Detroit trying to get cops to stay with $2K bonus
Mayor Mike Duggan says some departments will recruit Detroit cops after the city has paid for their training. "It's not OK," Duggan said
By George Hunter
The Detroit News
DETROIT — In an effort to prevent other police departments from poaching Detroit cops, the Detroit City Council Tuesday unanimously approved $2,000 incentive bonuses for each officer.
Mayor Mike Duggan and Police Chief James White announced the influx of nearly $5 million, which also will provide $1,000 for each part-time police assistant on the force, during a press conference at Detroit Public Safety Headquarters.
"In Detroit, there's no talk of defunding police; we want to put more money behind our officers, and this is a clear statement of that today," Duggan said.
The initiative will be paid for by federal American Rescue Act funds, the city's General Fund and money that was allocated for overtime, White said.
The chief added that he hoped Tuesday's council vote would "curb the alarming number of our officers who are leaving. We've been doing a good job with recruiting but retention is what we want to emphasize."
White said 19 Detroit officers have left for other departments so far in 2022, while 103 officers abdicated in 2021. That doesn't count officers who retired, he said.
There are about 2,000 sworn officers on the Detroit force, including the part-time police assistants, with about 500 civilian employees, Duggan and White said Tuesday.
"Our officers get some of the best training in the country, and they're exposed to a number of challenges in a short period of time, which makes other departments want to recruit them," White said.
City Councilman Fred Durhal III said Tuesday's vote was to "show our officers how much we appreciate them, and also to work toward retaining them here in Detroit. They've stuck here when times are difficult, so they should be rewarded."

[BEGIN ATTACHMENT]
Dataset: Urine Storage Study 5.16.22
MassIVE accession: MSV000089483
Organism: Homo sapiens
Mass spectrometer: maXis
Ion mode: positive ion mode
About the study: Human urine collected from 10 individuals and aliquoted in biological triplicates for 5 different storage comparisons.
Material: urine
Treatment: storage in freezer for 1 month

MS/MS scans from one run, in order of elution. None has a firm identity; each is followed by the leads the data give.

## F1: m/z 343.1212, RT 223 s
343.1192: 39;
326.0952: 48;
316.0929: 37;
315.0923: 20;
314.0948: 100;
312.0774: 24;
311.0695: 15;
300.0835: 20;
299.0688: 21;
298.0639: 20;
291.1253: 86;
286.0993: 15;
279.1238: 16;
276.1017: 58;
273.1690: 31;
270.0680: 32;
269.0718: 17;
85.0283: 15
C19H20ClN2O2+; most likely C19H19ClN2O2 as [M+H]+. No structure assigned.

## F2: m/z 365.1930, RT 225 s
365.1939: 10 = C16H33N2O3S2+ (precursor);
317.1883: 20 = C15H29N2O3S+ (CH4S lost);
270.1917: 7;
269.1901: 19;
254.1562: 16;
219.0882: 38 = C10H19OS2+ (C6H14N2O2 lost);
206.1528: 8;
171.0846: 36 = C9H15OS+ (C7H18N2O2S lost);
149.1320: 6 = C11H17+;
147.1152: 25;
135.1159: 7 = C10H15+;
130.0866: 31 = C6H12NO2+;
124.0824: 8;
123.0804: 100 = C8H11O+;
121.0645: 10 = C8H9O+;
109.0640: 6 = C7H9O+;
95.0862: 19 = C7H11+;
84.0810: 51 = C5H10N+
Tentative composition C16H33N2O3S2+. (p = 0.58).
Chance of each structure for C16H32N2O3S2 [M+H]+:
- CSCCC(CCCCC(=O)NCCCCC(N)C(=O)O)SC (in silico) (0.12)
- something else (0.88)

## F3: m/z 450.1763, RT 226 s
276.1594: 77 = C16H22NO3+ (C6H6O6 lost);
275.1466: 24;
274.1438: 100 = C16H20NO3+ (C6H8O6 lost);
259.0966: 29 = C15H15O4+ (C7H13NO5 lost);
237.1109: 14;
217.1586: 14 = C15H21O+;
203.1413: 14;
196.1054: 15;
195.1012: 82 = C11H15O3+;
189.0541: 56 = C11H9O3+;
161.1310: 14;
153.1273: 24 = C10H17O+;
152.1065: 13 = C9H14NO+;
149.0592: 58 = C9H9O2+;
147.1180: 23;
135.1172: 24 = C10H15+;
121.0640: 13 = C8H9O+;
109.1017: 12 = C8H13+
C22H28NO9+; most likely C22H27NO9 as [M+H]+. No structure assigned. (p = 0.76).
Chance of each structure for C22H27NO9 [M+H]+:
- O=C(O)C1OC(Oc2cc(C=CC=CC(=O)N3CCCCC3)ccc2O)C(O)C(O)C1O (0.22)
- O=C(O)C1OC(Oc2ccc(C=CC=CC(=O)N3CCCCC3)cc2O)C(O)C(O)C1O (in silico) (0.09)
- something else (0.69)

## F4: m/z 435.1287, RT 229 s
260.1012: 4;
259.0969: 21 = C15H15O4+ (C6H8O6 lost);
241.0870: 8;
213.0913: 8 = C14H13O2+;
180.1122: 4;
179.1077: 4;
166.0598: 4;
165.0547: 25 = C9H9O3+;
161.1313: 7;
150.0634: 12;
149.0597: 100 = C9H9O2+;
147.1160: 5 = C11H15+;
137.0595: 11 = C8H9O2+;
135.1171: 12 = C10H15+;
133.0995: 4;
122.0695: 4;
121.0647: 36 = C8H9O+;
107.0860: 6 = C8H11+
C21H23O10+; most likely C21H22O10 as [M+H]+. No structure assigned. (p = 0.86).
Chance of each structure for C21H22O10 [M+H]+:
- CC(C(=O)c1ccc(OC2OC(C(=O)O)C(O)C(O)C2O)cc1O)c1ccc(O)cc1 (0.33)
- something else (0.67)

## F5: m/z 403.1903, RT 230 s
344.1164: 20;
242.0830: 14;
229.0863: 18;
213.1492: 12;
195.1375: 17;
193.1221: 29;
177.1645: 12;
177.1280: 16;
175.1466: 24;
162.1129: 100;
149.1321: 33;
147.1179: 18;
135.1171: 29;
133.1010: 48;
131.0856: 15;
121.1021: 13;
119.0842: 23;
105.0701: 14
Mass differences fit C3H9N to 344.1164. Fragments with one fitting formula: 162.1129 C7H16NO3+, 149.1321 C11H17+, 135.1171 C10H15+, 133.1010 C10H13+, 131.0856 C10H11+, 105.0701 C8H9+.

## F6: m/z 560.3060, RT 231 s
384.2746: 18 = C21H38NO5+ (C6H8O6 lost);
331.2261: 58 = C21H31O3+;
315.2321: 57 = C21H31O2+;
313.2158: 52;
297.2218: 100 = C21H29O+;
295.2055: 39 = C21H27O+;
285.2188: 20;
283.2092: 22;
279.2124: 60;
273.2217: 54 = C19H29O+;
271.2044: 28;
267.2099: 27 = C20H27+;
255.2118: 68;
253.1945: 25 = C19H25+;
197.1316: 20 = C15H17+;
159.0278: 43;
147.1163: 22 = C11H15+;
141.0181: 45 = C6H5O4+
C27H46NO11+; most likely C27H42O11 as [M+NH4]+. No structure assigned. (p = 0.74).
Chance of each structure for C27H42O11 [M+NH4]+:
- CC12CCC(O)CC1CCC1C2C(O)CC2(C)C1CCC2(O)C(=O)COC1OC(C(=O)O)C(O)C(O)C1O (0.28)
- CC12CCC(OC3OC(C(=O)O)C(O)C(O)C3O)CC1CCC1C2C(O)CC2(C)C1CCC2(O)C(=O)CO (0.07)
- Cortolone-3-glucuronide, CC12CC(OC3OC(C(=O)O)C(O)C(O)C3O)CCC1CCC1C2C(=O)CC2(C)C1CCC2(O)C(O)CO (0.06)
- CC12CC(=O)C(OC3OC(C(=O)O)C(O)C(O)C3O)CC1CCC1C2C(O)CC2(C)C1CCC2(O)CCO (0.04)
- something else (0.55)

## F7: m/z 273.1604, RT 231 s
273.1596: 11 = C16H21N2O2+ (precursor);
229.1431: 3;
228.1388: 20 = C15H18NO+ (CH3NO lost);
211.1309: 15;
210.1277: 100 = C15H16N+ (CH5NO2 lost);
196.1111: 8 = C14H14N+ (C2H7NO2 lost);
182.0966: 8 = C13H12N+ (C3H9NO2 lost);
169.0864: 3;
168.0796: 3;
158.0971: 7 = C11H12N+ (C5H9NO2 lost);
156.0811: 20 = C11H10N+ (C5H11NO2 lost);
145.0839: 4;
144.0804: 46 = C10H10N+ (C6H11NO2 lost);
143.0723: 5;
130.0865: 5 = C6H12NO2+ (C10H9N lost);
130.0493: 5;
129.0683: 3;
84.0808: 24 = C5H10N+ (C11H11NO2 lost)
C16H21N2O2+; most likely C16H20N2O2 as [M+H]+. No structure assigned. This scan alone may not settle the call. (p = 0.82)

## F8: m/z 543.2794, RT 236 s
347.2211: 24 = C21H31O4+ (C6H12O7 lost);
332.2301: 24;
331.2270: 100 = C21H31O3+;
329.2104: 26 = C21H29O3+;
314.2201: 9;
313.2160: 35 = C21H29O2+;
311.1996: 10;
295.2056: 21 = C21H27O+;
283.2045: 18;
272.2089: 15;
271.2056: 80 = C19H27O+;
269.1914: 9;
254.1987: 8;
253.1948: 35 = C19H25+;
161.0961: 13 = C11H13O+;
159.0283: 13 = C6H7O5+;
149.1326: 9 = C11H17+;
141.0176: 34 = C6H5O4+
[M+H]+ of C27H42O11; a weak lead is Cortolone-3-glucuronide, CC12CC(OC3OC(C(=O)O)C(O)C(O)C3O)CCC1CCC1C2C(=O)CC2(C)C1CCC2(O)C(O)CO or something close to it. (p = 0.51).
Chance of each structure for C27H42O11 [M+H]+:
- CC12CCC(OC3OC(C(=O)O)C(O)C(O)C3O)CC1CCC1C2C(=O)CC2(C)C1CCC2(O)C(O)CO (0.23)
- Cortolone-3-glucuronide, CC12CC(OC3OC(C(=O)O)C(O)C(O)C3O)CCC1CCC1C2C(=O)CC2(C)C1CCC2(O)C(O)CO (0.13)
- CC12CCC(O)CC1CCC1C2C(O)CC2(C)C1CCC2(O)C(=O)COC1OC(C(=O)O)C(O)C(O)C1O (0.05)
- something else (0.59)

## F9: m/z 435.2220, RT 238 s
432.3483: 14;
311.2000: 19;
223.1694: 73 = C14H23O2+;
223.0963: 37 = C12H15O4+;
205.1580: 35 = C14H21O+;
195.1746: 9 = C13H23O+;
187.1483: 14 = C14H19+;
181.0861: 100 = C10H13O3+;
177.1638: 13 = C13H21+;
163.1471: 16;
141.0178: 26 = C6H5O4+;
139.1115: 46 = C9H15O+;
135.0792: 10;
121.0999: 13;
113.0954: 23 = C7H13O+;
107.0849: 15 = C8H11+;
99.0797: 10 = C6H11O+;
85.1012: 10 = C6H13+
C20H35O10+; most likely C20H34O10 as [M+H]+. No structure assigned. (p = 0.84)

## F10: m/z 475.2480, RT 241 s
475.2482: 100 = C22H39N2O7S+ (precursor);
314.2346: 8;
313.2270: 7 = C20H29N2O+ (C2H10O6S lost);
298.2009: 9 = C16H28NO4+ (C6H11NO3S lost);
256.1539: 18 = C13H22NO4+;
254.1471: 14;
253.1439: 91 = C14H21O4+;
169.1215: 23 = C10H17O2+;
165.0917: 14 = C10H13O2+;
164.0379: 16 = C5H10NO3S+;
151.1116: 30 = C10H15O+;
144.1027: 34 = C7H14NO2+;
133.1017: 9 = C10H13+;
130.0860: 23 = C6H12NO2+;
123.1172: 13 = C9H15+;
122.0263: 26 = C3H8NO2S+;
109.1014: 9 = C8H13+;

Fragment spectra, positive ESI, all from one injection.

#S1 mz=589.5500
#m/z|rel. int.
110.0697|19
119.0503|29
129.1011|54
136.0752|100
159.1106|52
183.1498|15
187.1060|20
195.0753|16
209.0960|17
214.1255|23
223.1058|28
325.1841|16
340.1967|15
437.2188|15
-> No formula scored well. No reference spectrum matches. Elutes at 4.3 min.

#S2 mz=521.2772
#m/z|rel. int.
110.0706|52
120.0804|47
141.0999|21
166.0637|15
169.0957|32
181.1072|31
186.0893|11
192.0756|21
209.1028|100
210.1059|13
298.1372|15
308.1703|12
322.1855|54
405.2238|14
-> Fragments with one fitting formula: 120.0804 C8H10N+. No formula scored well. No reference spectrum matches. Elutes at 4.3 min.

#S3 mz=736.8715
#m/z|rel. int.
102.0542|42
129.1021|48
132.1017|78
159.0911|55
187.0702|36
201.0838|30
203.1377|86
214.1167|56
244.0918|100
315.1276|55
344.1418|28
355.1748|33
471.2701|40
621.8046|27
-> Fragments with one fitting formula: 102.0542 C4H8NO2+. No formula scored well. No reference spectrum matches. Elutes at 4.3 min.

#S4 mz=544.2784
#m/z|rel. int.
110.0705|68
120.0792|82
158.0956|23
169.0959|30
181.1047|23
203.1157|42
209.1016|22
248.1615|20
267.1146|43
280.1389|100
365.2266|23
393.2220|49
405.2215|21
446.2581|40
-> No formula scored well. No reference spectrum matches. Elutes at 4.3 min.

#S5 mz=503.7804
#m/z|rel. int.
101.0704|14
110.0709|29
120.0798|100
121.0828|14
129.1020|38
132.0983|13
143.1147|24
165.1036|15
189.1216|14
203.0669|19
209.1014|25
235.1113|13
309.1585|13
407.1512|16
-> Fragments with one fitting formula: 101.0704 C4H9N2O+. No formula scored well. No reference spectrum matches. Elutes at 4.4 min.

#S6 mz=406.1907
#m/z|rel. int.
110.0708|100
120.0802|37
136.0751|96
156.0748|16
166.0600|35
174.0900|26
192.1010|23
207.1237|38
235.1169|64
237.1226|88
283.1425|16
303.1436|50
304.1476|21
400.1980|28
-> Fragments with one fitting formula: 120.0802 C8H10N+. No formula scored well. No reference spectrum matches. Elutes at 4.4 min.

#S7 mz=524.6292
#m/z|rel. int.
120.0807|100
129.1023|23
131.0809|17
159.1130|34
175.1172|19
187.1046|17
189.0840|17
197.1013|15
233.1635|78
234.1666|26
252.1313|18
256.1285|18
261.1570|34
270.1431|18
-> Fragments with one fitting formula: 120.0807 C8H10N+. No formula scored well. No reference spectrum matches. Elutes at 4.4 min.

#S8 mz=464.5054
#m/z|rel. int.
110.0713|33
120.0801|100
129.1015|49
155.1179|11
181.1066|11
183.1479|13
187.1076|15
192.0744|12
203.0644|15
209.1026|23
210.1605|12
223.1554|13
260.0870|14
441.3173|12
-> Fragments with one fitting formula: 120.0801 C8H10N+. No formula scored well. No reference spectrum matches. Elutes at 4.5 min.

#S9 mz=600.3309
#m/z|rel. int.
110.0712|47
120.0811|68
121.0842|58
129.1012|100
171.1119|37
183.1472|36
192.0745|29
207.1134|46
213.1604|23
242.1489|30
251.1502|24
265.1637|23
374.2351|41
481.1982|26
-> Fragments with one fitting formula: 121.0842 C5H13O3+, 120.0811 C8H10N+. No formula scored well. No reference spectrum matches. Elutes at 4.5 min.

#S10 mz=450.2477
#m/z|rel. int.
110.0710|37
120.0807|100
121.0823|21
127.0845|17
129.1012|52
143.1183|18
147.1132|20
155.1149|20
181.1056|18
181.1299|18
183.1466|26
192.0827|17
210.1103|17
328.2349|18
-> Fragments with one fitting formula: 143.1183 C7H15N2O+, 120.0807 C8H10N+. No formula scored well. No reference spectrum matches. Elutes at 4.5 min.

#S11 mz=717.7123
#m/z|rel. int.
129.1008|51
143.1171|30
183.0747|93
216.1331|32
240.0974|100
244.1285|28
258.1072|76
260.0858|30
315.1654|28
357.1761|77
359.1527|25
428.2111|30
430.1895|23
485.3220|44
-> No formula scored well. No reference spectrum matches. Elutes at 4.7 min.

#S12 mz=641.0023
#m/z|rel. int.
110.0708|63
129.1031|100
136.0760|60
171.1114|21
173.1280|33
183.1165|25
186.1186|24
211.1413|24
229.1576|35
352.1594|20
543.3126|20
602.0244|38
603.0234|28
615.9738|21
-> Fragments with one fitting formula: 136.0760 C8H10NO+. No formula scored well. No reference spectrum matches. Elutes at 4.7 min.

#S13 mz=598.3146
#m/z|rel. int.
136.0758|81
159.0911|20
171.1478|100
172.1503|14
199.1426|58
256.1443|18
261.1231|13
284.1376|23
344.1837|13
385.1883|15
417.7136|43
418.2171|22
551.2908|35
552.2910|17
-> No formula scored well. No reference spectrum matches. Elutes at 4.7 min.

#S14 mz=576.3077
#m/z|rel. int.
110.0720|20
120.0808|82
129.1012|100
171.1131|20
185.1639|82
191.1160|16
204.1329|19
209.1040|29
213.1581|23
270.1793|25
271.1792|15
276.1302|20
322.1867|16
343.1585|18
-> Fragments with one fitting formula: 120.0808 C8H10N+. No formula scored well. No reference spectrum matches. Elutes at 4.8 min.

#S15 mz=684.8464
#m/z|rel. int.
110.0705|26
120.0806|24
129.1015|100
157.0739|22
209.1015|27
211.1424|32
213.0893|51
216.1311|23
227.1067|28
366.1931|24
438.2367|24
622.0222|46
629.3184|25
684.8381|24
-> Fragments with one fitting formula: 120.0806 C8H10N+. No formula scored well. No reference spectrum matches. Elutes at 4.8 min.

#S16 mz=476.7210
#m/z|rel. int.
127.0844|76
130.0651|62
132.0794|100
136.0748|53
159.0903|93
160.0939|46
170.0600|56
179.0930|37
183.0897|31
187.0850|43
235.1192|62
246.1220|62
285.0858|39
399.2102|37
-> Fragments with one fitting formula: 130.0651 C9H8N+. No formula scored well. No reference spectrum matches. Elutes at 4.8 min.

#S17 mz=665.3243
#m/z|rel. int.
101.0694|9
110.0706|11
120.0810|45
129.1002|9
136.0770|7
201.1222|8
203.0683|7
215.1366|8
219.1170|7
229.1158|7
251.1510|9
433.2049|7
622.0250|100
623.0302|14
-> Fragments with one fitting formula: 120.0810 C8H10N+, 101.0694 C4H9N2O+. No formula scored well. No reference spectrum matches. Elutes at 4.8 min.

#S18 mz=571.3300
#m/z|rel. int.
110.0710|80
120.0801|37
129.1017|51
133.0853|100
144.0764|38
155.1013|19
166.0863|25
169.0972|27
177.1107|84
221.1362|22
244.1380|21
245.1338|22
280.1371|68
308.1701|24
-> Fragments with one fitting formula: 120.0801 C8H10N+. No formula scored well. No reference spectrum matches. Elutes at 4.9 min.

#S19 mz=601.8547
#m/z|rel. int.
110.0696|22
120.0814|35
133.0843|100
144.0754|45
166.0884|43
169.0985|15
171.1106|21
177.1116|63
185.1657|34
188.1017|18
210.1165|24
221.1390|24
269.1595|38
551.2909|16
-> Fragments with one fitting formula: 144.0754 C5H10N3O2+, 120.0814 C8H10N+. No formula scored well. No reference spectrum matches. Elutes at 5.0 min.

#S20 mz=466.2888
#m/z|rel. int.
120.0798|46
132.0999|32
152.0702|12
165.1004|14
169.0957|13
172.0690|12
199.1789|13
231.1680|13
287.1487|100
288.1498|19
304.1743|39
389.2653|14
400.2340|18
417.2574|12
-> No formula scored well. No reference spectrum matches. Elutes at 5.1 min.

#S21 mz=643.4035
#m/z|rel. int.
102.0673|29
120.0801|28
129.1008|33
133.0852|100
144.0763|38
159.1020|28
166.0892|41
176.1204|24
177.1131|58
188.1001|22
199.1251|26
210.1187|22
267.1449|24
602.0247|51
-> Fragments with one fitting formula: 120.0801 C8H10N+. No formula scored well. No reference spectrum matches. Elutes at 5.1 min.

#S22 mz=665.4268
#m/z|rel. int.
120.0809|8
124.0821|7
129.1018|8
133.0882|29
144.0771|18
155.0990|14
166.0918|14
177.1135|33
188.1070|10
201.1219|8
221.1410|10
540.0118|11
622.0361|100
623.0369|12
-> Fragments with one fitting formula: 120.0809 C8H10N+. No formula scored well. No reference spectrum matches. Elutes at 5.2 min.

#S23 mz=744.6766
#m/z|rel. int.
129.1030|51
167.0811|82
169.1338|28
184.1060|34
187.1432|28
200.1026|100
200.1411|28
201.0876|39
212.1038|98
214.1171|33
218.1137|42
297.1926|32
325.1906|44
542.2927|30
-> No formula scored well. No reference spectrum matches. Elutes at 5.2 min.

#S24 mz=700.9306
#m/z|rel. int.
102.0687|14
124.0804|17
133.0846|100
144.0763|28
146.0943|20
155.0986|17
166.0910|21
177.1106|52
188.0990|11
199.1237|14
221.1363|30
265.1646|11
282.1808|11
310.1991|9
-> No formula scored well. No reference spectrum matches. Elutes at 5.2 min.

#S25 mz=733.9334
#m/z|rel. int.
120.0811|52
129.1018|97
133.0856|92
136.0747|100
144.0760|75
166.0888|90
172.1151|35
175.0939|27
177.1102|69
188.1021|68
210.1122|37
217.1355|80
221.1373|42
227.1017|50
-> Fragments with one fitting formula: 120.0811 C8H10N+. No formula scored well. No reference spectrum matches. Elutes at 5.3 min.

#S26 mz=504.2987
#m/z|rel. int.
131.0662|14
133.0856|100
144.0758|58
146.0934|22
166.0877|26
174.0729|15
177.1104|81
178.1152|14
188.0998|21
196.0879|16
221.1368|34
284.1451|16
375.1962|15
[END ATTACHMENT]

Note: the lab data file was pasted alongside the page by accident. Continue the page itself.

The bonuses do not have to be repaid if officers ultimately leave the department, the city said.
Detroit is one of the few municipalities in Michigan that pays for officer training, whereas other departments require candidates to foot the bill for Michigan Coalition on Law Enforcement Standards training, which state officials estimate can run from about $6,000 to $10,000.
Candidates often take the free training and then bolt for higher-paying jobs in the suburbs, with many leaving for Warren, White said.
"Some officers walk in the door knowing they're going to work for another department," White said. "We've got people who use us just for training purposes."
Duggan said he has a problem with other communities recruiting Detroit cops after the city has paid for their training. "It's not OK," Duggan said. "Train your own officers."
Warren Police Commissioner William Dwyer did not immediately respond to a message left seeking comment.
The issue isn't new. In 2014, there was an effort to retain officers after recruiters from Toledo, Houston and other cities were showing up at the Detroit Police Academy to lure officers.
A bill was introduced in the state legislature in 2018 that would have required officers who leave their departments within a few years of receiving free training to repay a portion of the training costs. The bill fizzled.
A big part of the challenge to retaining officers, White said, is "economics."
"Often when I talk to officers during exit interviews, I hear, 'I love the department, but,'" he said. "Sometimes it's economics; sometimes they want a slower pace."
Duggan said starting annual salaries for Detroit cops have risen from about $28,000 in 2014 to about $45,000, and said he hopes that will increase further. Negotiations are ongoing for police labor contracts, which expire July 1.
"That's still not as high as in the suburbs, but we've gone a long way toward closing the gap," Duggan said.
Mark Young, president of the Detroit Police Lieutenants and Sergeants Association, said he was grateful for the bonuses.
"The men and women of the Detroit Police Department go out there courageously and selflessly every day," Young said. "We appreciate working toward making this a career, and not a job."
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